It’s natural to be curious whether you could make more money at a new job, but if the money seems too good to be true, it probably is. Some salaries listed online are flat-out lies. Others aren’t lies but are so exaggerated that they may as well be. In either case, you should be cautious. Well-run companies don’t have to attract employees with promises of huge money. Read the examples below to learn more about what makes a salary unrealistic.
Understanding Commissions: If you work on commission, you make money when you sell a product or complete a task, no matter how long it takes. This would be great if everything worked out perfectly: you could work as fast as possible, make good money, and have free time to spare. But you can’t count on things working out perfectly. You might try to make a sale all week, but if it doesn’t work out, you won’t make a cent.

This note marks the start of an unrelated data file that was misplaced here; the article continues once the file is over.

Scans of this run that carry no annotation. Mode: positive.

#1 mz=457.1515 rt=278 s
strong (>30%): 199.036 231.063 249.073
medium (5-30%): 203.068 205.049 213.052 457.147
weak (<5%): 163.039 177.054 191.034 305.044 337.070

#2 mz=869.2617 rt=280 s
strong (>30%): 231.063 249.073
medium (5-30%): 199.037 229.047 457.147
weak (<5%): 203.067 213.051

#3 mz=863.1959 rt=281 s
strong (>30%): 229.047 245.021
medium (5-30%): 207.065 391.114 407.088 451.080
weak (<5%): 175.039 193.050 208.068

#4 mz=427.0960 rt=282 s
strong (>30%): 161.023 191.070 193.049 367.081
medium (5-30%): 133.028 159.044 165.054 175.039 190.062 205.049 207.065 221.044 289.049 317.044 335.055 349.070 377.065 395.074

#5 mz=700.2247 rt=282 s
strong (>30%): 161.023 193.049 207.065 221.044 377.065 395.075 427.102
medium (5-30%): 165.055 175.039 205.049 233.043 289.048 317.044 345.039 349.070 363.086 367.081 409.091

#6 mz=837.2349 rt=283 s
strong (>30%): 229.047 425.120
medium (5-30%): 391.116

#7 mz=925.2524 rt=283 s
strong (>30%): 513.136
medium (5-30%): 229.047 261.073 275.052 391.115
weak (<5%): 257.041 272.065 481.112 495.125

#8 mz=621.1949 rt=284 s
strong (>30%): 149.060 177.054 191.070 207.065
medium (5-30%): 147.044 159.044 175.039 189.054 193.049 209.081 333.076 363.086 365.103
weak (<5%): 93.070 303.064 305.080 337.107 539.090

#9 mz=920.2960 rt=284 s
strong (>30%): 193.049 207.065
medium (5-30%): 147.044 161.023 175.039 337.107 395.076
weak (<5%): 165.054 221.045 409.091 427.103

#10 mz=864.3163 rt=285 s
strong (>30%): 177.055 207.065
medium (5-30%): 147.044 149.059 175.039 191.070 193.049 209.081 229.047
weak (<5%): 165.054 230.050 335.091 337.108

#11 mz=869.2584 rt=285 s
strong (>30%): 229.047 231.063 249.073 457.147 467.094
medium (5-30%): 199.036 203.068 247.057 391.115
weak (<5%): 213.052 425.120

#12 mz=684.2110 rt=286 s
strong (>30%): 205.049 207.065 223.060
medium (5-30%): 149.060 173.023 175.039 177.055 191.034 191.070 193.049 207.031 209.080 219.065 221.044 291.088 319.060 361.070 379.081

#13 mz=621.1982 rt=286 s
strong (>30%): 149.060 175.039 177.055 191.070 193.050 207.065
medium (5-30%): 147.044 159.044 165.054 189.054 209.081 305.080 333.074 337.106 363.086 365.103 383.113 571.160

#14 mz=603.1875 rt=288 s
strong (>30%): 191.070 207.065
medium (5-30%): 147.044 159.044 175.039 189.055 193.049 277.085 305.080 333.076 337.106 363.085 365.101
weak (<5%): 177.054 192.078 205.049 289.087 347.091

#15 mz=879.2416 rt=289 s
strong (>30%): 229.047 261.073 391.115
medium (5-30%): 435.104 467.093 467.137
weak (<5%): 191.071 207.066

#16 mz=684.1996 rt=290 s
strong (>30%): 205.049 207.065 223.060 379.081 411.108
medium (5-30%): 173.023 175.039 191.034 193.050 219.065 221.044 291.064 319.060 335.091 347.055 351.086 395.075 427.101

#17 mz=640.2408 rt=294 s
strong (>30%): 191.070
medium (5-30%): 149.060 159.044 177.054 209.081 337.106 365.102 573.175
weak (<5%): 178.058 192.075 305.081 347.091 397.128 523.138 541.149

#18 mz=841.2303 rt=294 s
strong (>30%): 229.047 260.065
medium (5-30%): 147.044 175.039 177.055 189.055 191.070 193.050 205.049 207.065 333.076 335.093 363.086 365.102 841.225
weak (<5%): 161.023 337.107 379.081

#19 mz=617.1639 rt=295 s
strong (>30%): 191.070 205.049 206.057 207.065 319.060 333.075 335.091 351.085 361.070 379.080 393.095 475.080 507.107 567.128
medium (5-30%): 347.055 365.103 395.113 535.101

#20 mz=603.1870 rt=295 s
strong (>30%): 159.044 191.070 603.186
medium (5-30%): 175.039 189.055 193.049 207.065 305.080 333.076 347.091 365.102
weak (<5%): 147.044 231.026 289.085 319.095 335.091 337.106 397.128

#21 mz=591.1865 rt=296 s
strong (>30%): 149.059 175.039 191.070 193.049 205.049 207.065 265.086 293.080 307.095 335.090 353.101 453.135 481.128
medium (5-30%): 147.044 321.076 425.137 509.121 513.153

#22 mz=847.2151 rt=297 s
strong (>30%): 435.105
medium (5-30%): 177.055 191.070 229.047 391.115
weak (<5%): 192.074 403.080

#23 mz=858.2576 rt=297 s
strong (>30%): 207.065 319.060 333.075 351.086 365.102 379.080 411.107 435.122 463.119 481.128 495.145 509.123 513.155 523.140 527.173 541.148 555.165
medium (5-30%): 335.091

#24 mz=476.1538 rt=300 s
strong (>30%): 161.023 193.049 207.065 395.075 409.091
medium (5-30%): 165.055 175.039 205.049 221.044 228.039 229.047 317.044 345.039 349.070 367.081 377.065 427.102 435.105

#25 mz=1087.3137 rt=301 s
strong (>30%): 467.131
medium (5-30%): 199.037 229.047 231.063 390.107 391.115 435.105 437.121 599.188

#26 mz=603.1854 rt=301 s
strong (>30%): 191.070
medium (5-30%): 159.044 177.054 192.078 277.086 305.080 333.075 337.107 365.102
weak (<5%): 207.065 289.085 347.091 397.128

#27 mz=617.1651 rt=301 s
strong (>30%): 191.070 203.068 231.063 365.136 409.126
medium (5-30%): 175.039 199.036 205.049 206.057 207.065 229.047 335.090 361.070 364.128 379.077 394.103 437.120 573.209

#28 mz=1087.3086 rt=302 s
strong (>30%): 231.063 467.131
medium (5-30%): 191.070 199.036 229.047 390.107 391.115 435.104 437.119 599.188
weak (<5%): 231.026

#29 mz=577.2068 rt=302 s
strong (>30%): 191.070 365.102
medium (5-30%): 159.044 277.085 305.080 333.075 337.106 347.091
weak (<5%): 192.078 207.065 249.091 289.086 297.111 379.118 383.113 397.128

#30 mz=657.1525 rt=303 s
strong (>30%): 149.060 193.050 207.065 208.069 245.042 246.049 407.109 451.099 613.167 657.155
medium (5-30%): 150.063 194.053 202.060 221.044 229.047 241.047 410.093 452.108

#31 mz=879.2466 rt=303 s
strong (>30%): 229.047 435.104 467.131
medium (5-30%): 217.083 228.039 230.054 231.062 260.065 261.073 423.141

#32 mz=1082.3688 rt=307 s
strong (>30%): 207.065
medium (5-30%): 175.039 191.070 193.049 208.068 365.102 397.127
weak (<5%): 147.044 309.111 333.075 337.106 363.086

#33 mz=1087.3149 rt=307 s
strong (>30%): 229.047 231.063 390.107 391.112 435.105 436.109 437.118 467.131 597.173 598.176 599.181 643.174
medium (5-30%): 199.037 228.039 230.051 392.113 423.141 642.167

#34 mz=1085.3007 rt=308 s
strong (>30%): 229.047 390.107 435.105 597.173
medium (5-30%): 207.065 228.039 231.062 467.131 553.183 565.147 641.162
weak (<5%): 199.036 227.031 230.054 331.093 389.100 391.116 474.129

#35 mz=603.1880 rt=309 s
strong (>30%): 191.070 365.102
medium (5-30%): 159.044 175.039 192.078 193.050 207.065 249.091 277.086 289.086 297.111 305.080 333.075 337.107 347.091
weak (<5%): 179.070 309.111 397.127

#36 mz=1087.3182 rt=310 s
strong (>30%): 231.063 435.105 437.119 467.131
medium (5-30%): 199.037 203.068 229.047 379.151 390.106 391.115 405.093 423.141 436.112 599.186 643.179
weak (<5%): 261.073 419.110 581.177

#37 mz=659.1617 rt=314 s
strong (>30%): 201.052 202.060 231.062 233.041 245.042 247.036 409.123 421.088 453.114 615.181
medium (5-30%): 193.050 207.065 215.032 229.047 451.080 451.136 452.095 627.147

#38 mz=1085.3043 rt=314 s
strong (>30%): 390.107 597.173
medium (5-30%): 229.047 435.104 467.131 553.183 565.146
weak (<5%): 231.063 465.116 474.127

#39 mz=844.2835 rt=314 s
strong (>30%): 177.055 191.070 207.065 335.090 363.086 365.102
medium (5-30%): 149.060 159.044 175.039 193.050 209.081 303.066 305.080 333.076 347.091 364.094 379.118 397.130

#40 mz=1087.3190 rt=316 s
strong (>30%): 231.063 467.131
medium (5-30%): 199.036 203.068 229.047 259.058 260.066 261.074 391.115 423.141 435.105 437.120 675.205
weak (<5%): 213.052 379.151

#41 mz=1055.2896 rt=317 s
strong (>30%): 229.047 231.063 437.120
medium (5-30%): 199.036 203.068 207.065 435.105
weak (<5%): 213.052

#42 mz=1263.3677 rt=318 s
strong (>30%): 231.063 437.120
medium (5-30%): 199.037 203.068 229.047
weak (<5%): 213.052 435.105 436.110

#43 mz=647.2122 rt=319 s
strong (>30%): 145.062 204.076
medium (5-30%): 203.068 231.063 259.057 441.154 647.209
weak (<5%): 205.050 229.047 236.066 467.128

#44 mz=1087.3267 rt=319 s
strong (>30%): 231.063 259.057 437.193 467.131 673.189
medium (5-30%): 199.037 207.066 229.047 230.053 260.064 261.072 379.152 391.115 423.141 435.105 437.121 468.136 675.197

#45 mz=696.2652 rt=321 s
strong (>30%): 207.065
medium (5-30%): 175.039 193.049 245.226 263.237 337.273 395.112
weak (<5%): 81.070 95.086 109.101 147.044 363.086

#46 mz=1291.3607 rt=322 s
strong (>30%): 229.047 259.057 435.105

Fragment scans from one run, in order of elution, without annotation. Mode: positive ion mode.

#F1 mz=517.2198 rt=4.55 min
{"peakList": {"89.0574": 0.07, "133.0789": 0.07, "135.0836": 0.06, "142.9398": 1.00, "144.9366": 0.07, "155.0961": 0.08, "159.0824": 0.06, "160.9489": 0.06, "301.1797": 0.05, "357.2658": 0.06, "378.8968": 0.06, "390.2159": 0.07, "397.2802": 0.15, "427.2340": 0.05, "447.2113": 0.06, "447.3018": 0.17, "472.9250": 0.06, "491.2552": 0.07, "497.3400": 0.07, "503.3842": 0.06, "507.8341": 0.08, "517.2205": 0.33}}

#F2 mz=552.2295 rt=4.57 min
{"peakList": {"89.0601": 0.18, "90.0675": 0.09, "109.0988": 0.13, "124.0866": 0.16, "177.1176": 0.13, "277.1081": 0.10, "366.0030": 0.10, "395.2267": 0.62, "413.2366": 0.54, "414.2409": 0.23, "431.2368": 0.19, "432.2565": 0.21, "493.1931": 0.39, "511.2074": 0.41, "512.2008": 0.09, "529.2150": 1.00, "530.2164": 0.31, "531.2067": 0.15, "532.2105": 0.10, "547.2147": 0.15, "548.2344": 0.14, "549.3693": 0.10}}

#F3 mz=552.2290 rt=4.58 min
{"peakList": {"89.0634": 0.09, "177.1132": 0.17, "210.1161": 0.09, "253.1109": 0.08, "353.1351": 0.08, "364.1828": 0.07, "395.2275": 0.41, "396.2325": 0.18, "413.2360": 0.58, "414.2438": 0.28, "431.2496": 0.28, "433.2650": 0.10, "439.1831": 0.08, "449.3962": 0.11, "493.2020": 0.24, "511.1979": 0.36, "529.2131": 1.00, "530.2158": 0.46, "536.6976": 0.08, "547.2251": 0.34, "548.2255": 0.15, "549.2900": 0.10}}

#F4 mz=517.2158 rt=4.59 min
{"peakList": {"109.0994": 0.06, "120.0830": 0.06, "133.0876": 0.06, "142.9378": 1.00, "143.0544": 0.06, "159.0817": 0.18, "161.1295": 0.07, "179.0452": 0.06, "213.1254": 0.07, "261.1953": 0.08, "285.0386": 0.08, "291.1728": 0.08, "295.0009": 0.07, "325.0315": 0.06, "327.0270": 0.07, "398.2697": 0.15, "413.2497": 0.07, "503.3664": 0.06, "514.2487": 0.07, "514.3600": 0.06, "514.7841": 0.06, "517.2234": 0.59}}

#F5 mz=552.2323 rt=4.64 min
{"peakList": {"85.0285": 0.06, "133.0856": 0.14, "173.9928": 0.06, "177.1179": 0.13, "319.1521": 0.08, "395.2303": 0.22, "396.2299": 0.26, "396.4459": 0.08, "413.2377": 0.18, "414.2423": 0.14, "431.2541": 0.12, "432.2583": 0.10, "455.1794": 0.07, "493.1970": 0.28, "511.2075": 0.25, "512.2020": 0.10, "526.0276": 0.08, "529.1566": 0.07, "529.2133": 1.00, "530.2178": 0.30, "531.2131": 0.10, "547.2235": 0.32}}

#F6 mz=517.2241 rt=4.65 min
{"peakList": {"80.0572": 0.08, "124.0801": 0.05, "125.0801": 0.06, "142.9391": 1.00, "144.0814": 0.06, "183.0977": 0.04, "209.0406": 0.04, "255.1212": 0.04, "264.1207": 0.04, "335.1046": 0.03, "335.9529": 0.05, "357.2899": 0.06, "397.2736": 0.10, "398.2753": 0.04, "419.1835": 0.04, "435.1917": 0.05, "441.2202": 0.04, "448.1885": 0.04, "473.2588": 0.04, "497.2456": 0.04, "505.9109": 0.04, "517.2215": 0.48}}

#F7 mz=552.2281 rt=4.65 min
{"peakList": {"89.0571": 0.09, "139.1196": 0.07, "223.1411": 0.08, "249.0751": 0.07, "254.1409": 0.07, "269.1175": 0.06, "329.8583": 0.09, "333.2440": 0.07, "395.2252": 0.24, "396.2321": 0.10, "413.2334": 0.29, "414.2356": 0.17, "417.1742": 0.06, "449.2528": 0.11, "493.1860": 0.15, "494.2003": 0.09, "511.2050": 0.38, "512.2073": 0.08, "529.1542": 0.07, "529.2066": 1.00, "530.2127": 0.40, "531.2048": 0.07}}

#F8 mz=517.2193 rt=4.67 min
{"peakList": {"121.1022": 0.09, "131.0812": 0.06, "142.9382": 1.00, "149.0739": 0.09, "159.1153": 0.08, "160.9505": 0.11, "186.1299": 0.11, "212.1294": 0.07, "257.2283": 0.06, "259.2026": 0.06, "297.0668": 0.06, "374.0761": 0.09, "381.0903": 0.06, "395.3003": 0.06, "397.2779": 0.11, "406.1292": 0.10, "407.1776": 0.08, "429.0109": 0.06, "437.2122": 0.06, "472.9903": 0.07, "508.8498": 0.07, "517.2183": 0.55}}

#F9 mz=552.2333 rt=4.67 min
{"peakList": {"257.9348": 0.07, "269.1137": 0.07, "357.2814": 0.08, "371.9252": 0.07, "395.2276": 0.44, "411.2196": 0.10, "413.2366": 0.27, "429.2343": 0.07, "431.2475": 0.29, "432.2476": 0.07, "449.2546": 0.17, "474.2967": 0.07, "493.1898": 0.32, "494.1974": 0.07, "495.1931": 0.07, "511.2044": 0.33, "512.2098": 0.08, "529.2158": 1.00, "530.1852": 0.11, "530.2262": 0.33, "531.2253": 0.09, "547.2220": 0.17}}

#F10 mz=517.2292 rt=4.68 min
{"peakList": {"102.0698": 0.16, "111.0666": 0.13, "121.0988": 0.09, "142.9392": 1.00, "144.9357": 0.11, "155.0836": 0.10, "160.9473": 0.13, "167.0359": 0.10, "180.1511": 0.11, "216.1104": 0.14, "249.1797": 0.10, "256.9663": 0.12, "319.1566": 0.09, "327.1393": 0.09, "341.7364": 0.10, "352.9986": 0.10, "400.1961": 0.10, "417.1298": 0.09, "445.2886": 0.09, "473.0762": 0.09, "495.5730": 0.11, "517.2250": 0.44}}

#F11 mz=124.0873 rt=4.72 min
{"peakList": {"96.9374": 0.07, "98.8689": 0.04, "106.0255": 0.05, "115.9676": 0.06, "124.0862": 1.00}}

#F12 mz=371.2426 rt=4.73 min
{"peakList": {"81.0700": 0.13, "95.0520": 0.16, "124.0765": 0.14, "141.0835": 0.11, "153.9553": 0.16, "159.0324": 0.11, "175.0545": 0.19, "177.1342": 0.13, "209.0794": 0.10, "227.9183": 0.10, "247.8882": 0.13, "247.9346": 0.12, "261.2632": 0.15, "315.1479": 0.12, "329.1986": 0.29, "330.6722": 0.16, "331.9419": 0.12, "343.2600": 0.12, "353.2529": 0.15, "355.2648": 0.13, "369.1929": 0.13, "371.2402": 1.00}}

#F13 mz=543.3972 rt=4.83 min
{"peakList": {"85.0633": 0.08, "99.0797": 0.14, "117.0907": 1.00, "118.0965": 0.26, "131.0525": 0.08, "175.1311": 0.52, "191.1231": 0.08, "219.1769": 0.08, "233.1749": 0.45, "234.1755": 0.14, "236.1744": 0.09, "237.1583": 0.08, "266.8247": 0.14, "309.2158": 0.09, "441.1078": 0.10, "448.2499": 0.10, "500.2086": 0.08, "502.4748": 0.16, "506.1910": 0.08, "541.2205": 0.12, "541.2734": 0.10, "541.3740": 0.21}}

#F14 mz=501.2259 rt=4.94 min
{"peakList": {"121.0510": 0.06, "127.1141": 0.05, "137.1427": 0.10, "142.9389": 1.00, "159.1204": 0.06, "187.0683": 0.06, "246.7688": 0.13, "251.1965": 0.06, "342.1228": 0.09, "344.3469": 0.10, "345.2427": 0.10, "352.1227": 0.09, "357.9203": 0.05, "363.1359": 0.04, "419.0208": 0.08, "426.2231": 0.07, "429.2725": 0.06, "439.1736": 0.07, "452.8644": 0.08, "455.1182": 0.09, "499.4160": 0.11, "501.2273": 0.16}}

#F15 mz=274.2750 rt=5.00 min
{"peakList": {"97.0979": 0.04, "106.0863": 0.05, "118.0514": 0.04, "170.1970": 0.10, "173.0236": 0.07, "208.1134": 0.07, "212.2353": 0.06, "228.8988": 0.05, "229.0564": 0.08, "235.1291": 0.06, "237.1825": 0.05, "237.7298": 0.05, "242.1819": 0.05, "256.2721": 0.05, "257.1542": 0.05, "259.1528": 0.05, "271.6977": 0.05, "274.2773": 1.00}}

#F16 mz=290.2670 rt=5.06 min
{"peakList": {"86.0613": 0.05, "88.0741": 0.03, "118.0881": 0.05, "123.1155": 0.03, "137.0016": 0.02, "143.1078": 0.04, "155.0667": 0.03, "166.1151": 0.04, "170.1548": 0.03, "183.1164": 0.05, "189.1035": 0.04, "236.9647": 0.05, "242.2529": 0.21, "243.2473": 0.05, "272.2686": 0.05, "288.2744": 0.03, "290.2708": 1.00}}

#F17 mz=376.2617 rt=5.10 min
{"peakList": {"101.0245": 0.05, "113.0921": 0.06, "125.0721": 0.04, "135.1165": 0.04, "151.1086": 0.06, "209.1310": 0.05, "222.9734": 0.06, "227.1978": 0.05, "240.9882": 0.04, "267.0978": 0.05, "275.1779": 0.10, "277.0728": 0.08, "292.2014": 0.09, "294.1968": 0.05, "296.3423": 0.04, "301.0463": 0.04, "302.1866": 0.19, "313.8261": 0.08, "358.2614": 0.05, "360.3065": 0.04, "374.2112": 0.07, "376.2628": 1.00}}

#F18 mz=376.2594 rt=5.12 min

So when jobs that pay by commission talk about money, you have to be careful. You’ll often see the phrase “earn up to…”. Keep in mind that is the most you could possibly make. Ask yourself, how many people make the most available? How much does the average person make? And can workers get by on a low monthly commission? Being paid on commission by itself isn’t a red flag, but a company that doesn’t offer realistic expectations for the commission is.
Hourly Earnings and Actual Earnings: On the other hand, some jobs will offer very high hourly pay. You may be thrilled to see this if you’re used to working 40 hours a week, but you can’t always assume you’ll work full time. Some jobs that make high hourly wages work at odd or unpredictable hours, which makes it difficult to work other jobs in your spare time. If your employer exaggerates or is vague about the difference between your hourly earnings and your actual earnings, it’s probably because you’re going to make less than you first expected.